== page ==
I am on my first solo flight since my husband died 9 months ago, after 40 years of RVing and our first long trip after retirement. I sold our 40 foot Class A, and bought a used 22 foot Class C to start. I have made a few rookie mistakes, but nothing serious. I have 2 dogs and feel trapped in my house, so off to visit family I go!

1 year ago

I took 2 trips after losing my husband and did OK, but the fun was gone. I still miss it, but it was the right decision for me.

1 year ago

Yes – lost my wife last December and I’ve been out a couple of times for a total of about 5 weeks. Hard but I think I may continue. Find myself a bit lost and many things we did together are no longer fun but will try and refocus to try and continue. Never use the term Move On because it implies stop thinking about the 52 good years together. Will try and find a new way to move forward along with all those good memories to build on.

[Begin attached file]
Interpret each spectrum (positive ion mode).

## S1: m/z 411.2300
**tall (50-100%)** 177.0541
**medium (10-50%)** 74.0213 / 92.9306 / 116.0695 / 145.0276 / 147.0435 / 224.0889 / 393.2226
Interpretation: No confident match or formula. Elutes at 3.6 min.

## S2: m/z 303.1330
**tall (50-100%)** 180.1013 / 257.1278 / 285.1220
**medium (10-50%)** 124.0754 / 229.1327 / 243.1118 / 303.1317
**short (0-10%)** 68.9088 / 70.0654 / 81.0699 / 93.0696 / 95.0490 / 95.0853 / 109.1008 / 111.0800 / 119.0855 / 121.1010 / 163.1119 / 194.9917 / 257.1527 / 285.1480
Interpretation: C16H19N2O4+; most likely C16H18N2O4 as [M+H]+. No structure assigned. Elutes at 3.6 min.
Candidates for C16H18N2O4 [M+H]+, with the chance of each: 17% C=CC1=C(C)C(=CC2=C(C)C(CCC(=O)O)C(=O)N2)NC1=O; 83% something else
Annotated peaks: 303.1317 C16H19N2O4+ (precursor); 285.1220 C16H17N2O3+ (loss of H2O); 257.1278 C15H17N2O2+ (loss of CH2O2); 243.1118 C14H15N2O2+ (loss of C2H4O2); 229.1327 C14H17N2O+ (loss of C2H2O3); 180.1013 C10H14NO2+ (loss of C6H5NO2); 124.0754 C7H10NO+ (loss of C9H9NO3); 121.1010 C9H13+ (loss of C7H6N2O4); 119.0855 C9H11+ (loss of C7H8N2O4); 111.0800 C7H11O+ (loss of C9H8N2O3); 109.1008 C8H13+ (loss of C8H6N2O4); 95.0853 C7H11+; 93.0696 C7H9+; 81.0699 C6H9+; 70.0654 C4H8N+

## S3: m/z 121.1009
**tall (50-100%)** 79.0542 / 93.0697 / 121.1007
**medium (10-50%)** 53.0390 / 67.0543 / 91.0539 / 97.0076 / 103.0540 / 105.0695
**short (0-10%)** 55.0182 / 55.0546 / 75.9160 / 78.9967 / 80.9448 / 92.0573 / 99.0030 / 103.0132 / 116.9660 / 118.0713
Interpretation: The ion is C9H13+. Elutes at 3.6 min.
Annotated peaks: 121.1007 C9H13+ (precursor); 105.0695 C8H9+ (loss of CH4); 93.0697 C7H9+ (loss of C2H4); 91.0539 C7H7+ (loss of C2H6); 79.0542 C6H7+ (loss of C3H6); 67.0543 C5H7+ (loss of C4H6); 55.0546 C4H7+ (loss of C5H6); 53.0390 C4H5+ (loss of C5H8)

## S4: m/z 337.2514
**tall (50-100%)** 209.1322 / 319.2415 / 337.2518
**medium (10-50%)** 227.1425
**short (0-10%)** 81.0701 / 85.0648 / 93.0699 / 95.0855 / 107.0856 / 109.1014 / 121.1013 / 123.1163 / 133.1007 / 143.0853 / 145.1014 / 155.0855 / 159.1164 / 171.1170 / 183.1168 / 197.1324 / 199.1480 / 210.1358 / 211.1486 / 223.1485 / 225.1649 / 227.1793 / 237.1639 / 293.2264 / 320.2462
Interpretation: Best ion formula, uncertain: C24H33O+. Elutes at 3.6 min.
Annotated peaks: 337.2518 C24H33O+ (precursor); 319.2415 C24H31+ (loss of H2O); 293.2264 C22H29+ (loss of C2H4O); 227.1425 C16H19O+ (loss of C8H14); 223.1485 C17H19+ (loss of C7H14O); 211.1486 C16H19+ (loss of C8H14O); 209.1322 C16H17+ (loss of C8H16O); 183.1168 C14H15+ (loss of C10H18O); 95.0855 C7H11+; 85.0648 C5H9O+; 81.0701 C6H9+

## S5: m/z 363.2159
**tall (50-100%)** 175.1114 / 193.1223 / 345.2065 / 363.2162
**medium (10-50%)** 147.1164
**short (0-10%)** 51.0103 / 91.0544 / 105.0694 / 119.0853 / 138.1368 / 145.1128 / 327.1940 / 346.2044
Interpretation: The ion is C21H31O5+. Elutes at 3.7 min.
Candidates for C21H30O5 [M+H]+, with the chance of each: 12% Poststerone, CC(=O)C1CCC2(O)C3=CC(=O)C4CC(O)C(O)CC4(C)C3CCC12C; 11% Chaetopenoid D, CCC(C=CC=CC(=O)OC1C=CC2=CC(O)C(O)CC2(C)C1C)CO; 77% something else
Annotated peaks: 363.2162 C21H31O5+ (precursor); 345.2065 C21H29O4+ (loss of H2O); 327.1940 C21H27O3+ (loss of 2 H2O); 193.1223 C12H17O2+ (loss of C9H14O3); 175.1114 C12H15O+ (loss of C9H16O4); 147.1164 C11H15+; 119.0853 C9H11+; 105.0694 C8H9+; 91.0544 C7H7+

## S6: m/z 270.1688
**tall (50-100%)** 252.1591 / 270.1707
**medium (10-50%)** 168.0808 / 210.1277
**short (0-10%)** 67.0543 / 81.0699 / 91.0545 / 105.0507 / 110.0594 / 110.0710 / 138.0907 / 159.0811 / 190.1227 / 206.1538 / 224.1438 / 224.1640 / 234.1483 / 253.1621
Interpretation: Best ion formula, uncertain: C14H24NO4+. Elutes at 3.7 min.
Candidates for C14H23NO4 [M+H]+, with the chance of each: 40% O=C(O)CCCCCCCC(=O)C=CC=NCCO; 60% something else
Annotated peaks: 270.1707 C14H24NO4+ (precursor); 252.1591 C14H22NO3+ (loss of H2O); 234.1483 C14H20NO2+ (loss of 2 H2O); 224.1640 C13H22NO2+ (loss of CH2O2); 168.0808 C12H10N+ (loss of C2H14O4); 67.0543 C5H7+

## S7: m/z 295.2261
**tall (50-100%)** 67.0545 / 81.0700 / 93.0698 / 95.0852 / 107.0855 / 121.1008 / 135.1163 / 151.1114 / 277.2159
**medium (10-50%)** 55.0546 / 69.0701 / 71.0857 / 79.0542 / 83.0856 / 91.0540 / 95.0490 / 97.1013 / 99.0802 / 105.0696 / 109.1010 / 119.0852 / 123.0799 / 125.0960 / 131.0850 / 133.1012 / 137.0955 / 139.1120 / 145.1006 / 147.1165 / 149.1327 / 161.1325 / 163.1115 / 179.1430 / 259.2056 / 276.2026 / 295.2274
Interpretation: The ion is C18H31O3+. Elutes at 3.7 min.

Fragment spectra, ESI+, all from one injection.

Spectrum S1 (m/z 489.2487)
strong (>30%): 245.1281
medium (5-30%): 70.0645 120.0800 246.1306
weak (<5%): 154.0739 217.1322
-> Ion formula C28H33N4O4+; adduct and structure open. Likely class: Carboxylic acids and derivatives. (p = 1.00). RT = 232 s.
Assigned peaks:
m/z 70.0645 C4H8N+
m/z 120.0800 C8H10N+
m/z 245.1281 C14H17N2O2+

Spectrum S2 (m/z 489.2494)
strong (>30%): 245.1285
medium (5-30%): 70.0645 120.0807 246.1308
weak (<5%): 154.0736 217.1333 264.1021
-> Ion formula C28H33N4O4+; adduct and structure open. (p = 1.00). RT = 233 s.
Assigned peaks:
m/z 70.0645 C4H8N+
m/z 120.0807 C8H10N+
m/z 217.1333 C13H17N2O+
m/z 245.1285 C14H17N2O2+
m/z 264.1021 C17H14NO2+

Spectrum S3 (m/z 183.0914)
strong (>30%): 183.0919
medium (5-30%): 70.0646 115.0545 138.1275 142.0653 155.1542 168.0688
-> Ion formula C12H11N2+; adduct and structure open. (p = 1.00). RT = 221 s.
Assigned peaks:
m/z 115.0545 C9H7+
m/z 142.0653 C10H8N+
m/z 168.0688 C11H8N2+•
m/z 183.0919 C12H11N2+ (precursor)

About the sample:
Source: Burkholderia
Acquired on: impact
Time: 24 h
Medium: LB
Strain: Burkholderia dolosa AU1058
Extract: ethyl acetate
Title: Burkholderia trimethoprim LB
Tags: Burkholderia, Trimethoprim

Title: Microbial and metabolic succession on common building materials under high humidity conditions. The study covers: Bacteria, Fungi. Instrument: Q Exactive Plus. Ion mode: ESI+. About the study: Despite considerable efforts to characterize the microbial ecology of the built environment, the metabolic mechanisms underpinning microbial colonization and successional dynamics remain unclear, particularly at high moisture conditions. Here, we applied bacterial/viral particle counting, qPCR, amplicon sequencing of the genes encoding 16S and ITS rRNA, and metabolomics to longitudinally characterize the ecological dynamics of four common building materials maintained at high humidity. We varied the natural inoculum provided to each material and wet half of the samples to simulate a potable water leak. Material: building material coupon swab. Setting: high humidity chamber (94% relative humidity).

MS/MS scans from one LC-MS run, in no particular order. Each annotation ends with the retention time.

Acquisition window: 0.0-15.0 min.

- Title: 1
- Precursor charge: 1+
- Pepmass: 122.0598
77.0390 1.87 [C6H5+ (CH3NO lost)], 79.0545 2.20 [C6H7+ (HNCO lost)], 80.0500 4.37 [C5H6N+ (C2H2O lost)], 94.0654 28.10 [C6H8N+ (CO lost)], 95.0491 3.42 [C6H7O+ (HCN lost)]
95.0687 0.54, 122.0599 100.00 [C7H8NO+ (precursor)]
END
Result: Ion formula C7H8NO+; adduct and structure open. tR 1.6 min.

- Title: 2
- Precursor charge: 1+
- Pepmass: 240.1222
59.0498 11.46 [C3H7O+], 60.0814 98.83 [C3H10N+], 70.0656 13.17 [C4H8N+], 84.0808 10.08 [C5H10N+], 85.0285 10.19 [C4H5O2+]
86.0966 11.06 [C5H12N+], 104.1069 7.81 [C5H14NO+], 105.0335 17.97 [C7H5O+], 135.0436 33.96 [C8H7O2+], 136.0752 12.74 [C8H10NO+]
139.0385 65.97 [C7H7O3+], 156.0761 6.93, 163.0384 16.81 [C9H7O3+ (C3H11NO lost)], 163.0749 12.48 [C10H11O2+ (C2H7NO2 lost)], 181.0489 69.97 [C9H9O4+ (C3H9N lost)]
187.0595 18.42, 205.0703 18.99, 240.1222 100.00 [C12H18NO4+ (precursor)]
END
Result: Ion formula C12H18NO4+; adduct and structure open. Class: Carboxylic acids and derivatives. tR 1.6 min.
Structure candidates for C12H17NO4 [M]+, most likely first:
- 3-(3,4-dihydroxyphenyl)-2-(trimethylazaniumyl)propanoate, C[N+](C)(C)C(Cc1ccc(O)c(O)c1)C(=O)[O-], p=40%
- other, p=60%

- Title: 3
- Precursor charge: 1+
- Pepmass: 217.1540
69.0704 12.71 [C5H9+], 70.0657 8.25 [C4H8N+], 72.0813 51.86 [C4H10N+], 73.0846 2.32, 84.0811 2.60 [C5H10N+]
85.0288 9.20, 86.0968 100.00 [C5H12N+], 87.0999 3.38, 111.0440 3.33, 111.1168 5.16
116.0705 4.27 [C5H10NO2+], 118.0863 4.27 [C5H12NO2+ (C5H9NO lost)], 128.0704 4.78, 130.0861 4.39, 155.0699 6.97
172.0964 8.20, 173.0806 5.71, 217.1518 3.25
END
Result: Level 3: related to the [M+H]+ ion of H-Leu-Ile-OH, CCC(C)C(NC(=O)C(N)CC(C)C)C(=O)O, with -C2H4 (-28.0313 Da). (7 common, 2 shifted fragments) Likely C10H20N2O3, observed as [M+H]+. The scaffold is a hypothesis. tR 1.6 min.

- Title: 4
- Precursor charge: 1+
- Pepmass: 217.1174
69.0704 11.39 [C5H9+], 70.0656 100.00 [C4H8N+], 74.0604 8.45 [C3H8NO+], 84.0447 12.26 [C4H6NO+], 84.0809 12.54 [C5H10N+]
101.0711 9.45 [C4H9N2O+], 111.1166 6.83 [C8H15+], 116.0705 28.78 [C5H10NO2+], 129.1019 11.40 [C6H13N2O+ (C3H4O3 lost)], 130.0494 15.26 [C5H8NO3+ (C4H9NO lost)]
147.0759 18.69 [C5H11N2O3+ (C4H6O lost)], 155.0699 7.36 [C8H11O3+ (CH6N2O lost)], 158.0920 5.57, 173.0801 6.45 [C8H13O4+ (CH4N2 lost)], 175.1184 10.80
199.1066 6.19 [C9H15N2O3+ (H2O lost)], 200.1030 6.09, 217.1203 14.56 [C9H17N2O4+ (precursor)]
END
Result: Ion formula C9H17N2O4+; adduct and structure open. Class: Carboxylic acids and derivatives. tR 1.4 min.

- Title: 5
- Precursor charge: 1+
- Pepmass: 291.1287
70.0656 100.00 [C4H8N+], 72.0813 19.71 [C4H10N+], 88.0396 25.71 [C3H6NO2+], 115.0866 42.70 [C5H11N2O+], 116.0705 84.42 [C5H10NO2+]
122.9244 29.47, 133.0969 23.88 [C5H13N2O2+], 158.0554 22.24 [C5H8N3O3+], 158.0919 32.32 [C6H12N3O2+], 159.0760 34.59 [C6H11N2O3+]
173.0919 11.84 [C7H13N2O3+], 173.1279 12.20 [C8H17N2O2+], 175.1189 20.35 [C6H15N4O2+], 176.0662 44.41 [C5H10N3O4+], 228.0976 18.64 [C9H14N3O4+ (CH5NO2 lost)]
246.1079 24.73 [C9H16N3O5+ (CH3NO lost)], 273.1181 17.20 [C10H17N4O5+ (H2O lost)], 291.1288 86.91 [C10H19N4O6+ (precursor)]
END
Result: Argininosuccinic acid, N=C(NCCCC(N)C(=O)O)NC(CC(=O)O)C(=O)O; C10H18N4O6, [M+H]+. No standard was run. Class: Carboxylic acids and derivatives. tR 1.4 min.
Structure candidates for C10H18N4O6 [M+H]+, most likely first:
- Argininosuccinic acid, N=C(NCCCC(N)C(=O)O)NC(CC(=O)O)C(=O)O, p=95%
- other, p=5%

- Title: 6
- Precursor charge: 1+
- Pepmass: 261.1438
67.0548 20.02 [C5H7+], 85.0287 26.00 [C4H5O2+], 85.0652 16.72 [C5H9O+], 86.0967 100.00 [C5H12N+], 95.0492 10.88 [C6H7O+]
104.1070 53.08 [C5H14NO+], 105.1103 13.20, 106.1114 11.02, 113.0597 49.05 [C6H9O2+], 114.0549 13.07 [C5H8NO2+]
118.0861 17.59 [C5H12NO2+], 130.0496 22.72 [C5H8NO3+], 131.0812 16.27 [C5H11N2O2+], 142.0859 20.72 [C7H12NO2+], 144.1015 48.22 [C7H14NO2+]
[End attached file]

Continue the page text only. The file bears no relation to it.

1 year ago
Reply to  Roger

I can feel you because it was my mother and I that did all the camping and all the adventures. We left the husband at home. My daughter would come along as well. It was grand times. My mother passed away 18 months ago and yes I too feel real lost without her. We had 30 years of grand camping adventures. So all the things you are saying I agree with. When I go camping with my husband and daughter we all agree it just does not feel right. And we look at her bunk and go wow, she loved that little nook in the corner. Sad to think she is gone now. So yes, I am right there with you.

Judy Robinson
1 year ago

Yes, I am continuing on without my husband. I am not making as many trips because it is not as much fun. I do use it to go to my kids and have a place to stay. I am looking for friends that like to travel. No husband in the future.

1 year ago
Reply to  Judy Robinson

That is what I am looking for as well. People to hang out with make new friends. My husband said he likes to camp and go places but only short trips. He wants to hang out at home and do his thing. Me? I want to really go places and hoping I can get a seasonal next summer in Maine. Go solo. Leave the husband behind. But that is us.

1 year ago

I’m already there and still traveling, but it is lonely and not as much fun! My wife of 52+ years died in 2019.